Most AFSLs adopt limited life insurance approved product lists for financial motivations, breaching the Corporations Act, according to financial planning dealer group Dover Financial Advisers.
In a blog on InvestorDaily sister publication Risk Adviser, Dover Financial Advisers managing director Terry McMaster said that, for risk insurance in particular, APLs are better described as ‘banned product lists’ as they are, by omission, a list of products the adviser can’t recommend.
He said most AFSLs only allow two or three insurers on their APL.
“Most insurers, and therefore most insurance products, are effectively banned,” Mr McMaster said. “Many more products are not on the list than are on the list. Most AFSLs ban most insurance products.”
Mr McMaster said APLs are nothing more than an AFSL convention to control their advisers, with many AFSLs banning them from recommending most insurance products because of financial motivations.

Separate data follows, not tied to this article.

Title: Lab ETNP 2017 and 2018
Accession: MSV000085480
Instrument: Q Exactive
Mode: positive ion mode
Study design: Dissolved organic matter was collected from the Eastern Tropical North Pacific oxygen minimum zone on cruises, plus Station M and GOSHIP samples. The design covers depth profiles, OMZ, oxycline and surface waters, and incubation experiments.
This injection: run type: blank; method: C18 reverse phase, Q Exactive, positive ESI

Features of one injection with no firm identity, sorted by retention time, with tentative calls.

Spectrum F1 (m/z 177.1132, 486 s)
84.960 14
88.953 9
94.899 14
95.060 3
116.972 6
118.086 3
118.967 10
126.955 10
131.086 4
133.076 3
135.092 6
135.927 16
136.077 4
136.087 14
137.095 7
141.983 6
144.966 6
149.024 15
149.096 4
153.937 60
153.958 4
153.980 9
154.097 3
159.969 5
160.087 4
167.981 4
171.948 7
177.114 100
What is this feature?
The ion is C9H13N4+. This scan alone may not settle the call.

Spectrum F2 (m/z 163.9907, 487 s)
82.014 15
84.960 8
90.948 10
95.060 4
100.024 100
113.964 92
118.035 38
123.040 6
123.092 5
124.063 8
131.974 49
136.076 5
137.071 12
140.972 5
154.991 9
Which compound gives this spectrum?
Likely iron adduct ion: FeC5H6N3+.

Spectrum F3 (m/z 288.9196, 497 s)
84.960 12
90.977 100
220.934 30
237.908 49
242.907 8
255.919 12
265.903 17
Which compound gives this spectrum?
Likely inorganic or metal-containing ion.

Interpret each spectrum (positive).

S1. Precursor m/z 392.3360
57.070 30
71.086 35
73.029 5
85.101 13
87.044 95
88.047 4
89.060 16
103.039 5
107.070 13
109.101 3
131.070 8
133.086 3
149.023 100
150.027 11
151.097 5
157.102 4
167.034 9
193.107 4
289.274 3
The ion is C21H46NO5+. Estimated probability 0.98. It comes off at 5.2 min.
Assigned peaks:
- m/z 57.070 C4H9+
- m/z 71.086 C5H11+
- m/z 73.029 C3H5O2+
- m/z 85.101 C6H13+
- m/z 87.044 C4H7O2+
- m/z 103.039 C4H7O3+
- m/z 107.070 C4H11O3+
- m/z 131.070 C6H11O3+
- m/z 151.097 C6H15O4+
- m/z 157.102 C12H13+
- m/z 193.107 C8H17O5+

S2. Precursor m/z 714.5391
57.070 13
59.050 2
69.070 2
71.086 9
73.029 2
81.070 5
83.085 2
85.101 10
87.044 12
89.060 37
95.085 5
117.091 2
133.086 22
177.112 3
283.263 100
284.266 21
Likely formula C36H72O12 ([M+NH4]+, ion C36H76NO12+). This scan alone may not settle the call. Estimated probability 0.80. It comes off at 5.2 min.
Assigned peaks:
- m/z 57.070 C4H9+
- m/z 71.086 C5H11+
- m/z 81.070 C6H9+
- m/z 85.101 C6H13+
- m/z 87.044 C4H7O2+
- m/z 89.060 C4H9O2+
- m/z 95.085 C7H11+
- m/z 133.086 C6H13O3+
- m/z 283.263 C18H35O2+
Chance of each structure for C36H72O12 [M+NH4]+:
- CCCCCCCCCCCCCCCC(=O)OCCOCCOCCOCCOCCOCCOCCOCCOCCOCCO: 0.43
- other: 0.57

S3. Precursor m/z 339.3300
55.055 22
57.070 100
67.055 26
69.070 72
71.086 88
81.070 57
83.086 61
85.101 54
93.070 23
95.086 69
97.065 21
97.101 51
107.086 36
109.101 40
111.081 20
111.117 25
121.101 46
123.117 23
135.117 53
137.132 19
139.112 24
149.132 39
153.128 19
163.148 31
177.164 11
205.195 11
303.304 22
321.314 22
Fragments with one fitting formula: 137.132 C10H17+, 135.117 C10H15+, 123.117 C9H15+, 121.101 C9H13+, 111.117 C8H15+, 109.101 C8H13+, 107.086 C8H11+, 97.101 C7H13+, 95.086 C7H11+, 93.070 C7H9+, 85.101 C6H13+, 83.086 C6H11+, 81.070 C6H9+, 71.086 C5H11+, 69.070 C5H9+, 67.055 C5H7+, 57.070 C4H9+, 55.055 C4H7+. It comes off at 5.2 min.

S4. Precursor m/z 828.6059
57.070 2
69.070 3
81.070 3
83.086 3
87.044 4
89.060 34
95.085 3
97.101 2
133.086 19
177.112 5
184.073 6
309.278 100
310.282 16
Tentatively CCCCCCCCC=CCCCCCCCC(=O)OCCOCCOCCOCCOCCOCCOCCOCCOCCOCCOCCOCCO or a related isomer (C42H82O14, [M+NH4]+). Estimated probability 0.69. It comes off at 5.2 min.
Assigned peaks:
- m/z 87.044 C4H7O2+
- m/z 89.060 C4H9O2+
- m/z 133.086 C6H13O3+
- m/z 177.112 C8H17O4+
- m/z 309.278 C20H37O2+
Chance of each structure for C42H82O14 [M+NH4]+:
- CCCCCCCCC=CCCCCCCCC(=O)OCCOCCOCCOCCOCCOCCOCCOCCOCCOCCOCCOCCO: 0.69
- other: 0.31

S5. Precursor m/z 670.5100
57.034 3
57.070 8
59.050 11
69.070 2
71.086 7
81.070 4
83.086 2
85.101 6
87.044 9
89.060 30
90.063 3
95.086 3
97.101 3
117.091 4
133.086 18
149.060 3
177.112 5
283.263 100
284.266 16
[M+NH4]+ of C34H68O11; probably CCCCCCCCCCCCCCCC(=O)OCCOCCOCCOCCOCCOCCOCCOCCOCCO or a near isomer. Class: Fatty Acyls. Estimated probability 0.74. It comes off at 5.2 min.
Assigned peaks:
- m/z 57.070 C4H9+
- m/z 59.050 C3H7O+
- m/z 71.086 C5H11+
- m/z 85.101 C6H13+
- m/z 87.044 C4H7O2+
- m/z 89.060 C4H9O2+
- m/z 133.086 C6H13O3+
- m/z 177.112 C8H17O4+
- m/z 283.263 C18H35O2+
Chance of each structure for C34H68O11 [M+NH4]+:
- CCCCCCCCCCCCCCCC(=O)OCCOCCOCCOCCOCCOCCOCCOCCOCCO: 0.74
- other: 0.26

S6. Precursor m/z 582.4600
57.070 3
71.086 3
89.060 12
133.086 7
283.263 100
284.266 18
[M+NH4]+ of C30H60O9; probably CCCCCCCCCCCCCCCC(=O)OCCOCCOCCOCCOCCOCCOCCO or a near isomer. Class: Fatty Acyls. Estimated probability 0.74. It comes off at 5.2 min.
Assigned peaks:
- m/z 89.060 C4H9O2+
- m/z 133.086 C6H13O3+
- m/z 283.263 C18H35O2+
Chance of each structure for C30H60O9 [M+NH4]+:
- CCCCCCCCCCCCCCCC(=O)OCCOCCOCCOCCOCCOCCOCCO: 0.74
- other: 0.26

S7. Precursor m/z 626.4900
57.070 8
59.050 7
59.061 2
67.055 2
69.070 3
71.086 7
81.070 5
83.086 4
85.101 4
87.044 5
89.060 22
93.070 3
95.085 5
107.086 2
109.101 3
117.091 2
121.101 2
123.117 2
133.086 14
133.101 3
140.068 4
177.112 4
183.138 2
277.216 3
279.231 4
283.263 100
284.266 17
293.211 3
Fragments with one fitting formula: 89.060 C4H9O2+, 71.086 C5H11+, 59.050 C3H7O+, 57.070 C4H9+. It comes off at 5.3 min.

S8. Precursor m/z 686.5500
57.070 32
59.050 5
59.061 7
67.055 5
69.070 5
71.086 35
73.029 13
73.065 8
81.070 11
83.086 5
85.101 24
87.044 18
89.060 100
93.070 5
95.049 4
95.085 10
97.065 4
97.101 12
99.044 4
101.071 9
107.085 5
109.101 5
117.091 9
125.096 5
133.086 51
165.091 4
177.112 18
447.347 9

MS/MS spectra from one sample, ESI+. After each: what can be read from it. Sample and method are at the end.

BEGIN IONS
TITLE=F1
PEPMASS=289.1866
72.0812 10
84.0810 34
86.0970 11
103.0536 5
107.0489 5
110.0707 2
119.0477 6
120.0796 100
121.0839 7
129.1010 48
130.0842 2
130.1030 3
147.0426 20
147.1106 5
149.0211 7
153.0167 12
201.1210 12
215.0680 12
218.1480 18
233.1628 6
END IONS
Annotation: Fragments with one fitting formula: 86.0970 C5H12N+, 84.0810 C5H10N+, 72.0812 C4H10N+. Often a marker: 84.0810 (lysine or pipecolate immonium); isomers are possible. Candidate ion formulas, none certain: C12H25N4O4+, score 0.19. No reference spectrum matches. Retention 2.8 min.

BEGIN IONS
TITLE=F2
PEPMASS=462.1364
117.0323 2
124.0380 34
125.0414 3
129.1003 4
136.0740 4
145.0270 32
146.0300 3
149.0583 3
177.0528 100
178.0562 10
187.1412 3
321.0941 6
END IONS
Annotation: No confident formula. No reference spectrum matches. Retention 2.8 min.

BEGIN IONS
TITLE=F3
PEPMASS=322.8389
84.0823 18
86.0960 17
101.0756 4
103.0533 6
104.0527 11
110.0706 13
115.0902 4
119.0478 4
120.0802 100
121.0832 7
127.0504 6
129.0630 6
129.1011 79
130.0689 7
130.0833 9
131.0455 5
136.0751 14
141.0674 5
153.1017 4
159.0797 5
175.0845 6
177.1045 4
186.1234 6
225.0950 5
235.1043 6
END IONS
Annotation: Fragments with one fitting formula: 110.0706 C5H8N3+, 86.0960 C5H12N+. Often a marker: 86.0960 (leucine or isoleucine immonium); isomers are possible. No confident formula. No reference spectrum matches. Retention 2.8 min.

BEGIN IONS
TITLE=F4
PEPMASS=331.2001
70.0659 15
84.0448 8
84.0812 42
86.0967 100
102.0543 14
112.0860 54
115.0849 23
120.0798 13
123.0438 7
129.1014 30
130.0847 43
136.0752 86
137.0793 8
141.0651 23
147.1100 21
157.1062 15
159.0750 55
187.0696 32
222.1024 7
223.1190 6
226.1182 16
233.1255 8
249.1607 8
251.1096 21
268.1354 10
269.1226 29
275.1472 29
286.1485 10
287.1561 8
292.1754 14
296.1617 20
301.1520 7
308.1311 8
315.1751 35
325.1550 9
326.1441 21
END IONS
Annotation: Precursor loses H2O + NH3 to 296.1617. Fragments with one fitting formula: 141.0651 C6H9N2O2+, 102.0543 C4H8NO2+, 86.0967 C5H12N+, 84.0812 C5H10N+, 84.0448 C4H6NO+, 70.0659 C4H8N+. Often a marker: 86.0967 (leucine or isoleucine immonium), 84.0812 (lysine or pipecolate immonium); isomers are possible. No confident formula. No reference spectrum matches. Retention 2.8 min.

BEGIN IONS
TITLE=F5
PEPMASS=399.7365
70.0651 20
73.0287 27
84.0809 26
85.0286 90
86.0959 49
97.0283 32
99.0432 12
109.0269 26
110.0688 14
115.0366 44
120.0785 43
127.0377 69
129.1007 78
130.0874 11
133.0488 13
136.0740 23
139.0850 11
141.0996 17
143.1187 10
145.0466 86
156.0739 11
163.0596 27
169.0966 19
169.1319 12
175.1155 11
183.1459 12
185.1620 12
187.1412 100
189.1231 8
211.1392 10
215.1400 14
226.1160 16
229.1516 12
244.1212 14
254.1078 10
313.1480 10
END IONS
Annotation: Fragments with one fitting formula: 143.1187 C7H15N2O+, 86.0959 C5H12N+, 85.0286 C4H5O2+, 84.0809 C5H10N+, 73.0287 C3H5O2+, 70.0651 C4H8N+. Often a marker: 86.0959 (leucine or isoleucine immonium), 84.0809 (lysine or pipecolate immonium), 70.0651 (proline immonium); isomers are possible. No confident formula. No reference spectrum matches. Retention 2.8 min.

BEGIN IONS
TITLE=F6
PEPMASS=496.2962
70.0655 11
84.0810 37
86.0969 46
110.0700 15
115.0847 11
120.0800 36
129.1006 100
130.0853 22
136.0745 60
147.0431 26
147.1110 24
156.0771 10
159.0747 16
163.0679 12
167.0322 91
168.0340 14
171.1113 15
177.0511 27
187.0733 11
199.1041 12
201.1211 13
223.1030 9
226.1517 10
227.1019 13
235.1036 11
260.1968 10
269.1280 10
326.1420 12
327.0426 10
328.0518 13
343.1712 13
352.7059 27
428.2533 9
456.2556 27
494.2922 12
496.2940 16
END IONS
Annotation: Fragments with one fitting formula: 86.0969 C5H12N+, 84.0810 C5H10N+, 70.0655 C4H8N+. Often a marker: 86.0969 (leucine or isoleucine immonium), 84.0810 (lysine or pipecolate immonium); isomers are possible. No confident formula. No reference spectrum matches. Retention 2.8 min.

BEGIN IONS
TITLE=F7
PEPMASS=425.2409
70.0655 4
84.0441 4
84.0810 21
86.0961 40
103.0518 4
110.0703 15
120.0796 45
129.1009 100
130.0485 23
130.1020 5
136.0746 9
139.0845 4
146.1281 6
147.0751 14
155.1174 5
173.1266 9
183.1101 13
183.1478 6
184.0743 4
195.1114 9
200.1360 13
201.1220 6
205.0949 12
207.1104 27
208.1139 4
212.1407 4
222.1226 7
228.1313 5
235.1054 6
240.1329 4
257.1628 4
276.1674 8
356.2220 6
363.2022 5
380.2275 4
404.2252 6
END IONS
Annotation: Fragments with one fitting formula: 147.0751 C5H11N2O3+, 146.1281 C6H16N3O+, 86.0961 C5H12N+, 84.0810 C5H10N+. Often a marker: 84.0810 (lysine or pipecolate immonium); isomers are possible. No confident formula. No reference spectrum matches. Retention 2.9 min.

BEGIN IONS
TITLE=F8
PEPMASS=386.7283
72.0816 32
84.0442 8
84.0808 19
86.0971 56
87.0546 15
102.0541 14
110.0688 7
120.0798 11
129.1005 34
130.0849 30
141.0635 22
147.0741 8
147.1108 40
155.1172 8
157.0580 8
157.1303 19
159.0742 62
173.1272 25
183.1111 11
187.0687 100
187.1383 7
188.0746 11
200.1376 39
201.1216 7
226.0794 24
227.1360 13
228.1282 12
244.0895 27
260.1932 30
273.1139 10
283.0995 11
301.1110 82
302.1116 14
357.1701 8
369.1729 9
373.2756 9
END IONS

He said most AFSLs only allow advisers to recommend insurance products where they or a related party, such as a shareholder, benefit financially from the adviser’s product recommendation.
In such situations, Mr McMaster said the adviser, as a result, is involved in "three clear breaches of the Corporations Act": section 961B, regarding the duty to act in the client’s best interests, section 961G, regarding the duty to provide appropriate advice, and section 961J, regarding the duty to prioritise the client’s interests.
In addition, the AFSL has also breached sections of the Corporations Act, according to Mr McMaster.
“If the AFSL has deliberately set things up this way, the AFSL is breaching section 912A, which is the general section requiring it to run an effective and efficient AFSL,” he said.
“The AFSL is also breaching section 961L, which requires reasonable steps to ensure advisers comply with the above three duties.”